Jeremy Hunt promised to “tackle the cost-of-living crisis” and “rebuild our economy” as he set out plans for tax rises and spending cuts.
The Chancellor said there would be a “shallower downturn” as a result of his measures but the Office for Budget Responsibility (OBR) believed the economy was “now in recession”.
He told MPs his three priorities were “stability, growth and public services”, as he delivered his autumn statement.
The government will continue the Energy Price Guarantee for a further 12 months at a higher level of £3,000 per year for the average household, the Chancellor said.
“From April, we will continue the Energy Price Guarantee for a further 12 months at a higher level of £3000 per year for the average household.“With prices forecast to remain elevated through next year, this will still mean an average of £500 support for every household.”
These are the measures he has announced today:
- The threshold at which the 45p top rate of income tax is paid will be reduced from £150,000 to £125,140.
- The income tax personal allowance, higher rate threshold, main national insurance thresholds and the inheritance tax thresholds will be frozen until April 2028, something which will result in more people paying more tax as a result of “fiscal drag” as wages increase.
- The windfall tax on oil and gas giants will increase from 25% to 35% and a 45% levy on electricity generators will help raise an estimated £14 billion next year.
- Tax-free allowance for capital gains will reduce in 2023-24 from £12,300 to £6,000 and again to £3,000 in 2024-25.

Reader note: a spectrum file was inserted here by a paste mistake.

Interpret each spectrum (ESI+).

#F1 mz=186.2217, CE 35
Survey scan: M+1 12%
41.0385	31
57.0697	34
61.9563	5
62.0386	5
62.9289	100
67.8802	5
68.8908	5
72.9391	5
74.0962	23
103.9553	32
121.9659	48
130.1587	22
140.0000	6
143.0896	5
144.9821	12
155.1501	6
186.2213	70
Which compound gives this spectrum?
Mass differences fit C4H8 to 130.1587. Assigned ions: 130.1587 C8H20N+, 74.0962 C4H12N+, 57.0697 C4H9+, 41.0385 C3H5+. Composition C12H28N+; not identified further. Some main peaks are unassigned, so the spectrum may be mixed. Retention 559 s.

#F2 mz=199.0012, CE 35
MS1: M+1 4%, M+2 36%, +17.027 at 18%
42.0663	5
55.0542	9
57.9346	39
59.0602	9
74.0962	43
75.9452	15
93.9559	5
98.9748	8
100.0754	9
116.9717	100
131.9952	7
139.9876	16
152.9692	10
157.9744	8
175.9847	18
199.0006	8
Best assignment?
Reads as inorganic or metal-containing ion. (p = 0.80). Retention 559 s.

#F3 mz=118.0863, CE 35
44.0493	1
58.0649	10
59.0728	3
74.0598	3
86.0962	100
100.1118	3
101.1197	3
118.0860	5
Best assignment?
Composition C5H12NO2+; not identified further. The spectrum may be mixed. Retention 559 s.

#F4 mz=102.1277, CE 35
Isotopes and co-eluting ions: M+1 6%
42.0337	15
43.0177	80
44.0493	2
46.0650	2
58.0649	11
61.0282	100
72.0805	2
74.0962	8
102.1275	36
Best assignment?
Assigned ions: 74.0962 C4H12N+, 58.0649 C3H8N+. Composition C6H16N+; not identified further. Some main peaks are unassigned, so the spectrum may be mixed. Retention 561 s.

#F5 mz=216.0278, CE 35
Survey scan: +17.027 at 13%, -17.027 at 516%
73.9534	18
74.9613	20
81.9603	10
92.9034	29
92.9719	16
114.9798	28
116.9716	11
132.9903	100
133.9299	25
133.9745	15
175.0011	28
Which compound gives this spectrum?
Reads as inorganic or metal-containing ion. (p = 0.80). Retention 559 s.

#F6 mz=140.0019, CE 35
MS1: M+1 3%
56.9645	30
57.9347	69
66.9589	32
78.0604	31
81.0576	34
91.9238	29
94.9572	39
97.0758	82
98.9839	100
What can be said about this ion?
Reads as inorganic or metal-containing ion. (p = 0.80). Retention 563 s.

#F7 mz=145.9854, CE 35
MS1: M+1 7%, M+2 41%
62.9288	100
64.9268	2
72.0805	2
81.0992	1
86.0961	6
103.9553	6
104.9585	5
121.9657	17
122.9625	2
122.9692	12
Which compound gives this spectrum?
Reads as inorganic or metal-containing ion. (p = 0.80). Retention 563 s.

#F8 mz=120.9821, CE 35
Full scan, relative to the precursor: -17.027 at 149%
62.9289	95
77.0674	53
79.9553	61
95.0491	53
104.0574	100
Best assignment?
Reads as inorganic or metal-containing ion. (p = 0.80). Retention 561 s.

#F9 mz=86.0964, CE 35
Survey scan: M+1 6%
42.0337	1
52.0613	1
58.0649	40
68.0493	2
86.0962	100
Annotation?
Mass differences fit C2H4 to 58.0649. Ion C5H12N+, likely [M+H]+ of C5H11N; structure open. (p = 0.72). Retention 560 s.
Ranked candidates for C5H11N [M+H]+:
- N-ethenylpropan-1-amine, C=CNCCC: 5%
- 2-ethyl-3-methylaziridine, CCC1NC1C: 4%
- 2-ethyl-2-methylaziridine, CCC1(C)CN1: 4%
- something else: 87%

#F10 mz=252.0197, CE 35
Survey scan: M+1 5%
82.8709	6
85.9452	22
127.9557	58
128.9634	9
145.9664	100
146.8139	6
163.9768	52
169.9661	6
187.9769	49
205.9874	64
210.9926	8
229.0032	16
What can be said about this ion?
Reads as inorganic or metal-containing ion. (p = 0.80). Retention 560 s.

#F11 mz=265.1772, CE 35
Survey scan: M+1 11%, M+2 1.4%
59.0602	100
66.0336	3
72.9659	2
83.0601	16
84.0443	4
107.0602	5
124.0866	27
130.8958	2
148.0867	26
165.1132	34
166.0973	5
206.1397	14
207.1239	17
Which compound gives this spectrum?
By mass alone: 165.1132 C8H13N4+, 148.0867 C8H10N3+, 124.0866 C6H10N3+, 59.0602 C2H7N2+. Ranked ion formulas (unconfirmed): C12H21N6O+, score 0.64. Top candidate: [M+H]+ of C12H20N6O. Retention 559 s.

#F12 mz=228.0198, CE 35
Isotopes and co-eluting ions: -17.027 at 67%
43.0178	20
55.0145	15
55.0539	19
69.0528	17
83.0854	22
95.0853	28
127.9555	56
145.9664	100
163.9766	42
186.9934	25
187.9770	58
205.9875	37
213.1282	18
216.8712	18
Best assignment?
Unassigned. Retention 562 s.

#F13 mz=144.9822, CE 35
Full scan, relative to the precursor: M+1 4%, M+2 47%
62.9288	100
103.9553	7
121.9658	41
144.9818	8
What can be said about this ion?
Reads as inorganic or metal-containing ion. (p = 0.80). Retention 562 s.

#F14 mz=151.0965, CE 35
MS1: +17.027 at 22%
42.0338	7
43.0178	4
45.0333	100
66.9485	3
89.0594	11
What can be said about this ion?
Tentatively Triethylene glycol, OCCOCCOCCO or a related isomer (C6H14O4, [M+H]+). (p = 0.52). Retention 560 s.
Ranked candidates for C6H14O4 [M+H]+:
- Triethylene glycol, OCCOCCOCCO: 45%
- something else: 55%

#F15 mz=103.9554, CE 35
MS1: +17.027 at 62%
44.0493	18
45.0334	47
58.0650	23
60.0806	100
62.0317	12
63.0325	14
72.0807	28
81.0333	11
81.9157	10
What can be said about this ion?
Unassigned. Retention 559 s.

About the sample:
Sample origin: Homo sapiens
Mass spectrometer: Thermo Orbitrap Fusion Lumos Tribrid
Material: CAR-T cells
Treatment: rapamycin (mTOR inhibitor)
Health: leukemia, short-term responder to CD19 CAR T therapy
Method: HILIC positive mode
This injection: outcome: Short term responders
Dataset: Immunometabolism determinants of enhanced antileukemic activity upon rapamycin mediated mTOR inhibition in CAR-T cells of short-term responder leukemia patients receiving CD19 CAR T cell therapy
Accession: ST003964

- Benefits and the state pensions will rise in line with inflation and that the pension credit will increase by 10.1%
- The national living wage will be increased to £10.42 from April 2023
- The increase in social rents will be capped at a maximum of 7% in 2023-2024
- Electric vehicles will no longer be exempt from vehicle excise duty from April 2025, to make the motoring tax system “fairer”.
- Government spending will continue to increase in real terms every year for the next five years, but at a slower rate than previously planned.
- Stamp duty cuts announced in Mr Kwarteng’s mini-budget will now be time-limited, ending on March 31 2025.
- The Government would protect the increases in departmental budgets already set out in cash terms for the next two years, meaning real-terms cuts due to inflation and pressure on public sector wages.
- The defence budget will keep meeting the Nato target of 2% of GDP but the overseas aid budget will not be returned to its goal of 0.7% of national income “until the fiscal system allows”.
- An extra £2.3 billion per year will be invested in schools in England over the next two years.
- The implementation of social care reforms will be delayed for two years.
- The NHS budget in England will increase by an extra £3.3 billion in each of the next two years.